Summer is in full swing, and I bet you’re dreaming of making an escape to an ice-cold destination with no air conditioning required.
If so, it might be time to take a break from your favorite tropical diving locales, and check out a new global cold-water destination where the diving is always refreshing.
With incredible underwater landscapes, unique species that can only be found in cold waters, and temps so cold a dry suit may be required, these locales are the ultimate destinations for really cooling off when the summer heat in your hometown is just too much.
Summer is an ideal time to make a once-in-a-lifetime trek to Greenland/the Artic, as the midnight sun provides plenty of extra daylight from May through July.
The vast area has a hefty supply of corals, kelp forests and large critters. But it’s most famed for its iceberg dives and wreck dives, which includes a visit to an ancient Portuguese prison ship that’s perfectly preserved at roughly 25 meters deep.
The waters off of British Columbia may be icy, but the surrounding landscape can look like it was plucked from a tropical coral landscape.
As a result, the area is easily one of the most diverse diving sites in the world, with a mess of shipwrecks, grand walls, and meandering canyons.
Start with Browning Wall, which is considered one of the best wall diving sites in British Columbia, (and even North America).
Be prepared to see incredible colorful marine life, which includes urchins, sponges and giant king crabs.
Depending on the season, harbor seals, orcas, octopus and wolf eels also make appearances in the BC waters, so get ready for some exceptionally cool and unexpected encounters.
There’re some colorful sites to explore around New Zealand’s South Island, but newcomers will want to start with Fiordland, a UNESCO World Heritage Site.
Within the Fiordland National Park, divers will find the unique Milford Sound, a body of water that’s completely blocked by the sun by surrounding mountains, and which is subject to huge amounts of rainfall.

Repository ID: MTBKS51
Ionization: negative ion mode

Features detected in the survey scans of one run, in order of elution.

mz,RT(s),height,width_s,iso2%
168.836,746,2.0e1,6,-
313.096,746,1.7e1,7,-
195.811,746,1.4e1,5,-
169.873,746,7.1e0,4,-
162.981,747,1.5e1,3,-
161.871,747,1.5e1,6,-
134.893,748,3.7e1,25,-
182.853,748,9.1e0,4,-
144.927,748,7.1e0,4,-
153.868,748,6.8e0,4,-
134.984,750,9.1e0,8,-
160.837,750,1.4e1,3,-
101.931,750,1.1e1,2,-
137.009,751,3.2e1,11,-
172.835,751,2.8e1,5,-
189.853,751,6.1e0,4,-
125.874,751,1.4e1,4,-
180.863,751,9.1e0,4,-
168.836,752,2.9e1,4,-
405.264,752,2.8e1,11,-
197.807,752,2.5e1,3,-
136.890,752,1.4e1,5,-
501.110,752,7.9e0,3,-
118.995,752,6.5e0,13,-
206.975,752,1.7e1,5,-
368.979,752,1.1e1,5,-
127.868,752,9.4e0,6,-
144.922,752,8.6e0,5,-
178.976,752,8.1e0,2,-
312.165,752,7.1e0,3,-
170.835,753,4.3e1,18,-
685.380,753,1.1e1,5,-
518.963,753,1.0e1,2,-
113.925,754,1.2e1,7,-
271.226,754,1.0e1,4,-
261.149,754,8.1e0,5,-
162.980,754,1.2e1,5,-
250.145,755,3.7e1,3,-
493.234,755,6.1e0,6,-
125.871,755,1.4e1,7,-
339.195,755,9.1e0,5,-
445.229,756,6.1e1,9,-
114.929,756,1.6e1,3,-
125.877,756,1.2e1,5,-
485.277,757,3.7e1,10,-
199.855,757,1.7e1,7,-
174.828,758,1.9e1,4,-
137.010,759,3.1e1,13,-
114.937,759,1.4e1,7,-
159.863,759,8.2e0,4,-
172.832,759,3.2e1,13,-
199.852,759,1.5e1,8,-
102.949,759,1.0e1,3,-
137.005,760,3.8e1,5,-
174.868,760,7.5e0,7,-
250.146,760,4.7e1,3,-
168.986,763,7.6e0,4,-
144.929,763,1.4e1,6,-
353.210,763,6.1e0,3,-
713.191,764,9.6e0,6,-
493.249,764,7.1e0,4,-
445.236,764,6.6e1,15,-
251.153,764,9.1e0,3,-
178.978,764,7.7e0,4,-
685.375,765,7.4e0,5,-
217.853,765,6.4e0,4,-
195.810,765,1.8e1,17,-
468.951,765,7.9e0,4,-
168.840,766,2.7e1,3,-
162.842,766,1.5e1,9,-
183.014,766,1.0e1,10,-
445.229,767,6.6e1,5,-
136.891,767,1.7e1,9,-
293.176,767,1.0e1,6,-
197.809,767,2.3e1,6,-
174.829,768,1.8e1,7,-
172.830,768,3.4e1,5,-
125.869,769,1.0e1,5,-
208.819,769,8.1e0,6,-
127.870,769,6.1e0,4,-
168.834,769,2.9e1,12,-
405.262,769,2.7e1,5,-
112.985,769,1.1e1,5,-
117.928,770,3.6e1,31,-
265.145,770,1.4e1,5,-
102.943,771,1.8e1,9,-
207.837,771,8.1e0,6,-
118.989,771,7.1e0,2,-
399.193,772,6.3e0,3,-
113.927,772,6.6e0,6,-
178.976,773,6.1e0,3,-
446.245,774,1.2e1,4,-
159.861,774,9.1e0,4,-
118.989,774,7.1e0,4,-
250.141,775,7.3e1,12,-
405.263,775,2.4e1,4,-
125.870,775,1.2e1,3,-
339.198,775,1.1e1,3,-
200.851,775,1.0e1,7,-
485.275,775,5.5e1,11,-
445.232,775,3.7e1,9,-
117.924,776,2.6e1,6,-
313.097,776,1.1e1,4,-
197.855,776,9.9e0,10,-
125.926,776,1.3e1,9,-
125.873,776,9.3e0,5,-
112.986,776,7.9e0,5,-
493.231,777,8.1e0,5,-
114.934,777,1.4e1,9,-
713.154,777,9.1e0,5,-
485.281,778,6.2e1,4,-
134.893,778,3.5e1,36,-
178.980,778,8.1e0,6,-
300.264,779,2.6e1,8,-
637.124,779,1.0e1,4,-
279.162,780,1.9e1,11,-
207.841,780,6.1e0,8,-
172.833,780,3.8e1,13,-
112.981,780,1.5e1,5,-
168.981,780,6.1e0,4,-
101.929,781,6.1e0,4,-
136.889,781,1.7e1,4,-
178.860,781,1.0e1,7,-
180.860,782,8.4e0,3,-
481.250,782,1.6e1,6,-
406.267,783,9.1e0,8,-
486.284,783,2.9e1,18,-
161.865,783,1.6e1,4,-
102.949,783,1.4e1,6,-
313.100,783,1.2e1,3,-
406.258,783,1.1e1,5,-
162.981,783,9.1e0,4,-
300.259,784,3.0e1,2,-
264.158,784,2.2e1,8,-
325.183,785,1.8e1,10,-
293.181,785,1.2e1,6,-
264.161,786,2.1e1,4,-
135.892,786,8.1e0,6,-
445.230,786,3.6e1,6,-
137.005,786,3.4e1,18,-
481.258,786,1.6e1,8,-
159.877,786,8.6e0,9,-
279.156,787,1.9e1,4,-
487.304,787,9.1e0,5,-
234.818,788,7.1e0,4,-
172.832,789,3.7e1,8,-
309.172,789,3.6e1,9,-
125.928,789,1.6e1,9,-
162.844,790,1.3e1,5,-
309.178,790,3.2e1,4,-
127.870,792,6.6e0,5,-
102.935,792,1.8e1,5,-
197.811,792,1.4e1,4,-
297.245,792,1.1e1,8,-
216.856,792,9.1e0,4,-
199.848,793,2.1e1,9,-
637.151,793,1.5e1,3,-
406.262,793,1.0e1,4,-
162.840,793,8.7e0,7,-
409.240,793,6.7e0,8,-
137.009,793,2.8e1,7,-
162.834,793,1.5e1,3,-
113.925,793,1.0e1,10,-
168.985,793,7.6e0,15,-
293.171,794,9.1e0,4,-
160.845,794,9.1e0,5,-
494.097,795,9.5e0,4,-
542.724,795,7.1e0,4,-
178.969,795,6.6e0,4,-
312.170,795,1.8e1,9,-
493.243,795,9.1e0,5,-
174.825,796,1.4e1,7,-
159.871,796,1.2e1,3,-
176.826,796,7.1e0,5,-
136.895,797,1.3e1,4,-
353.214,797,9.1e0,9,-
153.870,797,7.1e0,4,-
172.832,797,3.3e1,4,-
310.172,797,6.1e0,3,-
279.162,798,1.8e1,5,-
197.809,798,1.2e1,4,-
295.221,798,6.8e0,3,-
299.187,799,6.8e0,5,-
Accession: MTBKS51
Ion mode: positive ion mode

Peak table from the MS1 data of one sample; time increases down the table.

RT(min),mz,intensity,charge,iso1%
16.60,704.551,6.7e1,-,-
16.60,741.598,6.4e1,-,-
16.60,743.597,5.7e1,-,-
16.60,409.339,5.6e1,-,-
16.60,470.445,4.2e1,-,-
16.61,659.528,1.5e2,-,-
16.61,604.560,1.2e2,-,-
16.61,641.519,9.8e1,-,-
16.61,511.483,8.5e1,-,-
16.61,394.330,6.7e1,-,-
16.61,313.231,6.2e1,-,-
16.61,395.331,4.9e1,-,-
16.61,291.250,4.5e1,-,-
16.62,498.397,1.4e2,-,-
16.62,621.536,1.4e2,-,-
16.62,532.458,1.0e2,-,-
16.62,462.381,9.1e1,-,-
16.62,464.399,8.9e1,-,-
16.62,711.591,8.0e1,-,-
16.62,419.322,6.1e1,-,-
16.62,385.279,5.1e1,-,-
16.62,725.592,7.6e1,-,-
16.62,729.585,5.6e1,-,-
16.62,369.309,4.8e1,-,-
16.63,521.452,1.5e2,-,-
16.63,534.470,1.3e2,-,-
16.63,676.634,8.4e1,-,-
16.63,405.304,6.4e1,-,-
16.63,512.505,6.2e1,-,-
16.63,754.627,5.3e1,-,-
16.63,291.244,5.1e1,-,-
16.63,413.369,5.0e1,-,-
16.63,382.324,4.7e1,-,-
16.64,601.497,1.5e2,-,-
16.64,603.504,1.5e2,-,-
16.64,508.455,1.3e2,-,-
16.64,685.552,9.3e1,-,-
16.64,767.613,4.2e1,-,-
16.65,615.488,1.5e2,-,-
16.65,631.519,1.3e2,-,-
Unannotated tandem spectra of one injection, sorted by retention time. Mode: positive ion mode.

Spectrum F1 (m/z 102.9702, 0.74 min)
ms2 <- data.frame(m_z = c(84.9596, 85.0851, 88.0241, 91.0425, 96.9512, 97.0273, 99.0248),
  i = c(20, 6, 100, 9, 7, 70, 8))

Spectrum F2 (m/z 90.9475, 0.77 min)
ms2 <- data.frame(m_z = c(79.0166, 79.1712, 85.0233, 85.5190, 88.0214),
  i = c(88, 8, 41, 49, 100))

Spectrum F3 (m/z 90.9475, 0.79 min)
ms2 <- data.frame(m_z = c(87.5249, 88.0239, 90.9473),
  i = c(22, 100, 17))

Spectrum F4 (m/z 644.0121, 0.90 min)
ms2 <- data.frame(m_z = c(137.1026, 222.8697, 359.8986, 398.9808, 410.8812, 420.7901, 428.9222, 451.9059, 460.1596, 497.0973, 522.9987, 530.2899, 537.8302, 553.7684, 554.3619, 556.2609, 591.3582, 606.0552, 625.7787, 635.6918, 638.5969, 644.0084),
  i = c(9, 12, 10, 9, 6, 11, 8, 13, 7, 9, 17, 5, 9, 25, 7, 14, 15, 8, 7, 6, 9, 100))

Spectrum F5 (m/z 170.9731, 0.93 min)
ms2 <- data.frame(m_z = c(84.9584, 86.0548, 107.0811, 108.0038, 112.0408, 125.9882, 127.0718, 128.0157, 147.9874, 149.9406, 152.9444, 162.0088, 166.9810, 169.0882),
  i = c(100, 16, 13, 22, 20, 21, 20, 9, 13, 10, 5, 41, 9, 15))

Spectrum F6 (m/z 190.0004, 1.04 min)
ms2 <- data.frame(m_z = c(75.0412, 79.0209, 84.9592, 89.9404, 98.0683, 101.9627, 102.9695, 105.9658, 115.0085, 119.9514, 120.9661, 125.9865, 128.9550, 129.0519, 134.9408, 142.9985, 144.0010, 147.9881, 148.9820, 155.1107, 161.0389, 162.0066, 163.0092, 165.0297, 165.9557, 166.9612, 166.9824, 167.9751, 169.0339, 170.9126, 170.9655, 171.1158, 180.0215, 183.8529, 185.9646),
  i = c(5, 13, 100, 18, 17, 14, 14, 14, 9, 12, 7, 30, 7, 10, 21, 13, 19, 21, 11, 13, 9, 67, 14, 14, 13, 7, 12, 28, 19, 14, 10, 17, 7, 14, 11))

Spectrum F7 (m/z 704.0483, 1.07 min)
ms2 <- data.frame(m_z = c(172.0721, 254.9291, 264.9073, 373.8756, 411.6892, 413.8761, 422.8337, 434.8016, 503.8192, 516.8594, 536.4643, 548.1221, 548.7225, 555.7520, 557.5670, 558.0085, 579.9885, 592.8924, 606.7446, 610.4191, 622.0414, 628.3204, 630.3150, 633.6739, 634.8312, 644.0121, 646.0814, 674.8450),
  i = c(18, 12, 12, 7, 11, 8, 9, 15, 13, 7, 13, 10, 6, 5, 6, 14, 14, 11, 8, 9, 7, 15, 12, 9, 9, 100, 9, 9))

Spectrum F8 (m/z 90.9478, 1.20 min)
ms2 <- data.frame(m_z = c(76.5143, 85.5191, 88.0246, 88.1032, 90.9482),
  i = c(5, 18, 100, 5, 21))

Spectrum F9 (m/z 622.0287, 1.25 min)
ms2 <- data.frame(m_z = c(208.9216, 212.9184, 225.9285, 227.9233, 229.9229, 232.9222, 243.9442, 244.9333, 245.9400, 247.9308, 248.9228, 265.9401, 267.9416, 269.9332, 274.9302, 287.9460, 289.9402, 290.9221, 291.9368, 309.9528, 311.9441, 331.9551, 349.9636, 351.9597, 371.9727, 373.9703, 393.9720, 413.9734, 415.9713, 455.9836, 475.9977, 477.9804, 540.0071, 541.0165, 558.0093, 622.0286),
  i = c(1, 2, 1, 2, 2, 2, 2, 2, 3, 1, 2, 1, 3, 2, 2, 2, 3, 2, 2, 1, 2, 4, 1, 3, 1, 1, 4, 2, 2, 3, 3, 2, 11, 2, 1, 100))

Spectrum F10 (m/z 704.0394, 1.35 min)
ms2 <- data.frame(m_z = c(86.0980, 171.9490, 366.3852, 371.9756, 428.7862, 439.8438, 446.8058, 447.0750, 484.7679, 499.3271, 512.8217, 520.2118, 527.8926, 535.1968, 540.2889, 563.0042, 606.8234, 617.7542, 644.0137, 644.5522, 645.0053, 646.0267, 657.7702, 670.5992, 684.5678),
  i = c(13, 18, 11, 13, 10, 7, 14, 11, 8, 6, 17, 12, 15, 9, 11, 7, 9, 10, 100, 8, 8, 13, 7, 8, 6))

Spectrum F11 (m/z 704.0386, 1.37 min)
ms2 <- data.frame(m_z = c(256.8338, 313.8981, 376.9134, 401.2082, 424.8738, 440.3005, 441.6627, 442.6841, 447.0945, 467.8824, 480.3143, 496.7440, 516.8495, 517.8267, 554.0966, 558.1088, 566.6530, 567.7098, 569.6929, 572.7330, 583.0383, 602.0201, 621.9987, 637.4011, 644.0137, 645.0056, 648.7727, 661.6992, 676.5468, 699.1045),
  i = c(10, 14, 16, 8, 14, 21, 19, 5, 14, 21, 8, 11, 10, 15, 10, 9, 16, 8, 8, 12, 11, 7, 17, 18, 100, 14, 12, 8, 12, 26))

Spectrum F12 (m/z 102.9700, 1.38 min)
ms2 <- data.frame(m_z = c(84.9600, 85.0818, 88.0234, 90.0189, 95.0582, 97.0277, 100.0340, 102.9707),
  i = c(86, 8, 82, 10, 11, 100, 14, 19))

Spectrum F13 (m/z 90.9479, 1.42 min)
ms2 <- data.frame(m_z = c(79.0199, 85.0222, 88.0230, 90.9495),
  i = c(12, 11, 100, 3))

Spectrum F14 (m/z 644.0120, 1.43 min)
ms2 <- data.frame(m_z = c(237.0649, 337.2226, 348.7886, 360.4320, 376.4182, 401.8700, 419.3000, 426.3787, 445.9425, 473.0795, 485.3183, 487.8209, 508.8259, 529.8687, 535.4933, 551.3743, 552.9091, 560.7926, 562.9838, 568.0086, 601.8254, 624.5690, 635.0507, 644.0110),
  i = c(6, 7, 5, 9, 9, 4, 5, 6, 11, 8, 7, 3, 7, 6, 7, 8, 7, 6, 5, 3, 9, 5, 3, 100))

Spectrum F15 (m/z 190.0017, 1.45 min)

As a result, a permanent layer of freshwater rests on top of clear but noticeably dark saltwater, which in turn has inspired typically deep-water species like black coral to rise to shallower, and accessible, waters.
A must dive site for history buffs, the ancient relics of Britain’s former chief naval base is found at the bottom of Scapa Flow, a natural harbor that’s situated among the northernmost islands of Scotland.
Here, wreck divers will find an eerie collection of abandoned vessels of all sizes and war graves from WWII, (which includes flags flying deep underwater), presenting an incredible and undeniably unique diving experience
You can’t have a list of icy cold diving destinations without including Antarctica, although diving beneath sheets of ice so thick that commercial drilling is required is an adventure that should only be tackled by the very brave, and the very experienced.
Most dive guides recommend that divers have completed at least 20-50 dives before an Antarctica trip, but once you’ve done your homework, you’ll be rewarded with a surprisingly wide variety of sea life, including speedy Penguins and massively intimidating (but passive) leopard seals.
No matter where you go, a cold-water diving adventure can freshen up any annual diving itinerary, and can be a new experience that will provide a gateway to an entirely unique world.
Best of all, if you can tackle some of these adventures, (Antarctica anyone?) you’ll be rewarded with bragging rights for decades to come.
Want to learn how to find the perfect icy location?! Check out our website to contact us. If you live in the Dallas area, swing by our shop in Carrollton, and we’ll be happy to chat with you about scuba!